There are people who love babies, those who adore them or those who haven’t given a thought about progeny. But if you are planning on having a baby, irrespective of if you are going to be a mother or a father, certain responsibilities are unavoidable. You might say, yeah, there’s a lot of financial and medical preparation to be done and that you have already accounted for all of that. Sure, but have you accounted for your genes? Apart from the love, care and affection that you’re going to give your child, you also pass on your genes. What’s so wrong with that? Genes are responsible for the way you look, how your body functions and how healthy you are. Genes regulate everything, from your allergies to how strong your immune system is. Genes are passed on from a parent to a child and at times certain genes are responsible for causing diseases. The goal of prenatal genetic counselling and genetic testing is to help you understand if there’s any risk of you passing on these genes to your future baby.
That short bit of information doesn’t necessarily clarify everything. After all, you have been healthy for the better part of your life and so has your partner. What possible risk could come to your child? A child born to two healthy parents should be healthy as well. Of course, that is true for most cases. But did you know that over 80% of babies born with genetic disorders have no known family history of diseases. Almost 30% of all birth defects have a known cause that can be explained and understood through prenatal genetic counselling and testing.
If there have been no medical complications or birth defects in your family history, you might be among the standard 3-4% background rate for birth defects. However, there are few family lines where everyone is born pristine and has no health issues later in life. Genes have flowed down from your most ancient ancestors, have worked in tandem with environmental factors to make you the person you are today. If you take longer to recover from a common cold or you heal fast from cuts and bruises, it is all due to your genes.
If you are looking to get married and planning for a baby soon, a prenatal genetic counselling can help in a lot of ways. Counselling might or might not be followed by testing. This is further confirmed by your genetic counsellor. A genetic counsellor will analyse your and your spouse’s family health history and let you know if you should go for prenatal genetic testing. If the test is done, your genetic counsellor can guide you through the test results and explain what it means for you and your future baby. Some common situations when genetic testing is advised to include the following –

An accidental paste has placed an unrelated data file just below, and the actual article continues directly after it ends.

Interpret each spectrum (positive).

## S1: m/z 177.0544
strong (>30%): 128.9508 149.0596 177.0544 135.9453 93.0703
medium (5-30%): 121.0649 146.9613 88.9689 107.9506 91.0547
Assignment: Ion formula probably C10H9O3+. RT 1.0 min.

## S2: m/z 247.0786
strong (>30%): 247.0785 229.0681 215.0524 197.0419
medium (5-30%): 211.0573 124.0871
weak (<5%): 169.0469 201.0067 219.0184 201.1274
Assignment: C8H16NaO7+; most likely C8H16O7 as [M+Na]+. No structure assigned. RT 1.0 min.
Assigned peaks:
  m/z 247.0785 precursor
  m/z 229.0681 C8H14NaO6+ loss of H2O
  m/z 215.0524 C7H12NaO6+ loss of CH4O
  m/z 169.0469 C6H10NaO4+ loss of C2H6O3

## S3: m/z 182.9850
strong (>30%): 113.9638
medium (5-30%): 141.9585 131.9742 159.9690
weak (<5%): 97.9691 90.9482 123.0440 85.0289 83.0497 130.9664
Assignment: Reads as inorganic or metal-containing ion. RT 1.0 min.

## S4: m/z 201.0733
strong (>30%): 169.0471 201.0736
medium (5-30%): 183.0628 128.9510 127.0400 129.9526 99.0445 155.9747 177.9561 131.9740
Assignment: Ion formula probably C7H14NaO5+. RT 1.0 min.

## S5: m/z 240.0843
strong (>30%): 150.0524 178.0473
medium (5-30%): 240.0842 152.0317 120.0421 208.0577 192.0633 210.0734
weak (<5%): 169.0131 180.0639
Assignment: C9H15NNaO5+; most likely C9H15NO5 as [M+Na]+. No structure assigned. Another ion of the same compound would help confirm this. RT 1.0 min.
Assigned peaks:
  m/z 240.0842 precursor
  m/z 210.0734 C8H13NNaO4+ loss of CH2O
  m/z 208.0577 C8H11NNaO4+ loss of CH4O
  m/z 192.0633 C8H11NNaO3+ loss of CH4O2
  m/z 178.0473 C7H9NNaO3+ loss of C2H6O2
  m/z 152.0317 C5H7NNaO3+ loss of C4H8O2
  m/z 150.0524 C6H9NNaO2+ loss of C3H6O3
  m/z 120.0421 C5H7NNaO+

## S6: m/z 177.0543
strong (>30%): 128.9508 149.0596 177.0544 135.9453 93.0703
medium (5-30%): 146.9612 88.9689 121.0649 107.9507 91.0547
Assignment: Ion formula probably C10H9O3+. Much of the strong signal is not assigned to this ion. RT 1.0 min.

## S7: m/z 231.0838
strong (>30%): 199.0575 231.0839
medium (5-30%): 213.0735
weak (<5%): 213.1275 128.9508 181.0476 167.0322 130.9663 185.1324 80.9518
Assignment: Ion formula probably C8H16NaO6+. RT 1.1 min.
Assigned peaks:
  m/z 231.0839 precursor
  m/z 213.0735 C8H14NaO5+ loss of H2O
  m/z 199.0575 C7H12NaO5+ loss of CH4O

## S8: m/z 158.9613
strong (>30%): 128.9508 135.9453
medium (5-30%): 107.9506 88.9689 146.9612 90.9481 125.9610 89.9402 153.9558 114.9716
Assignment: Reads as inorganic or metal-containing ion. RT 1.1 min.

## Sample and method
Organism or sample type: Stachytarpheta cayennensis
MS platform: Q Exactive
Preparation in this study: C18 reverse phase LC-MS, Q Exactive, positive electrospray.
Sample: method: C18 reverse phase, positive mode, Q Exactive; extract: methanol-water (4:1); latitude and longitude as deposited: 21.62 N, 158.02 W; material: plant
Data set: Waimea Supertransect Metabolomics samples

- The couple planning for a baby has a close relative with an inherited illness
- The pregnant woman is over the age of 30
- First pregnancy resulted in the birth of a baby with a genetic disorder
- Standard prenatal screening test yields an abnormal result
- There have been one or more prior miscarriages
- A stillborn baby has been delivered with signs of genetic illness
You might be sure of your entire family’s health history, but when it comes to your baby, the inherited genes from your spouse also play a major role. Some of the genetic disorders that can be detected through prenatal genetic testing are the following –
- Cystic fibrosis – An inherited life-threatening disorder that affects cells that produce mucus, sweat and digestive juices making them thicker. This can plug up tubes, ducts and passageways inside the body
- Fragile X Syndrome – This disorder can cause mild to severe intellectual disability
- Sickle cell disease – A disorder that causes blood cells to become misshapen, break down faster than usual leading to anaemia or blockage of blood flow
- Tay-Sachs disease – A rare disorder that destroys nerve cells in the brain and the spinal cord
- Spinal muscular atrophy – A group of neuromuscular disorders that result in loss of motor neurons and increasing muscular wasting
- Thalassemia – A disorder where the blood cells have less than optimal amounts of oxygen-carrying protein.
Keeping the above common detectable disorders in mind, you can understand the seriousness of the situation when a baby is born with such conditions. It is even more worrisome to consider that children born with such disorders can be from normally healthy patients. Genes with disorders can remain dormant for people through multiple generations without ever showing up their effects. However, problems start when genes of both parents combine in a child and from being a harmless carrier, the baby shows symptoms of disorders. Prenatal genetic counselling and testing is not a cure for such disorders; however they help you understand the possible health complications that your baby might have. At truGeny, trained and certified genetic counsellors help you and your spouse understand your family health history, advise you if you need genetic testing done, analyse the reports thereof and guide you towards options that can help you achieve your plan of starting a healthy family.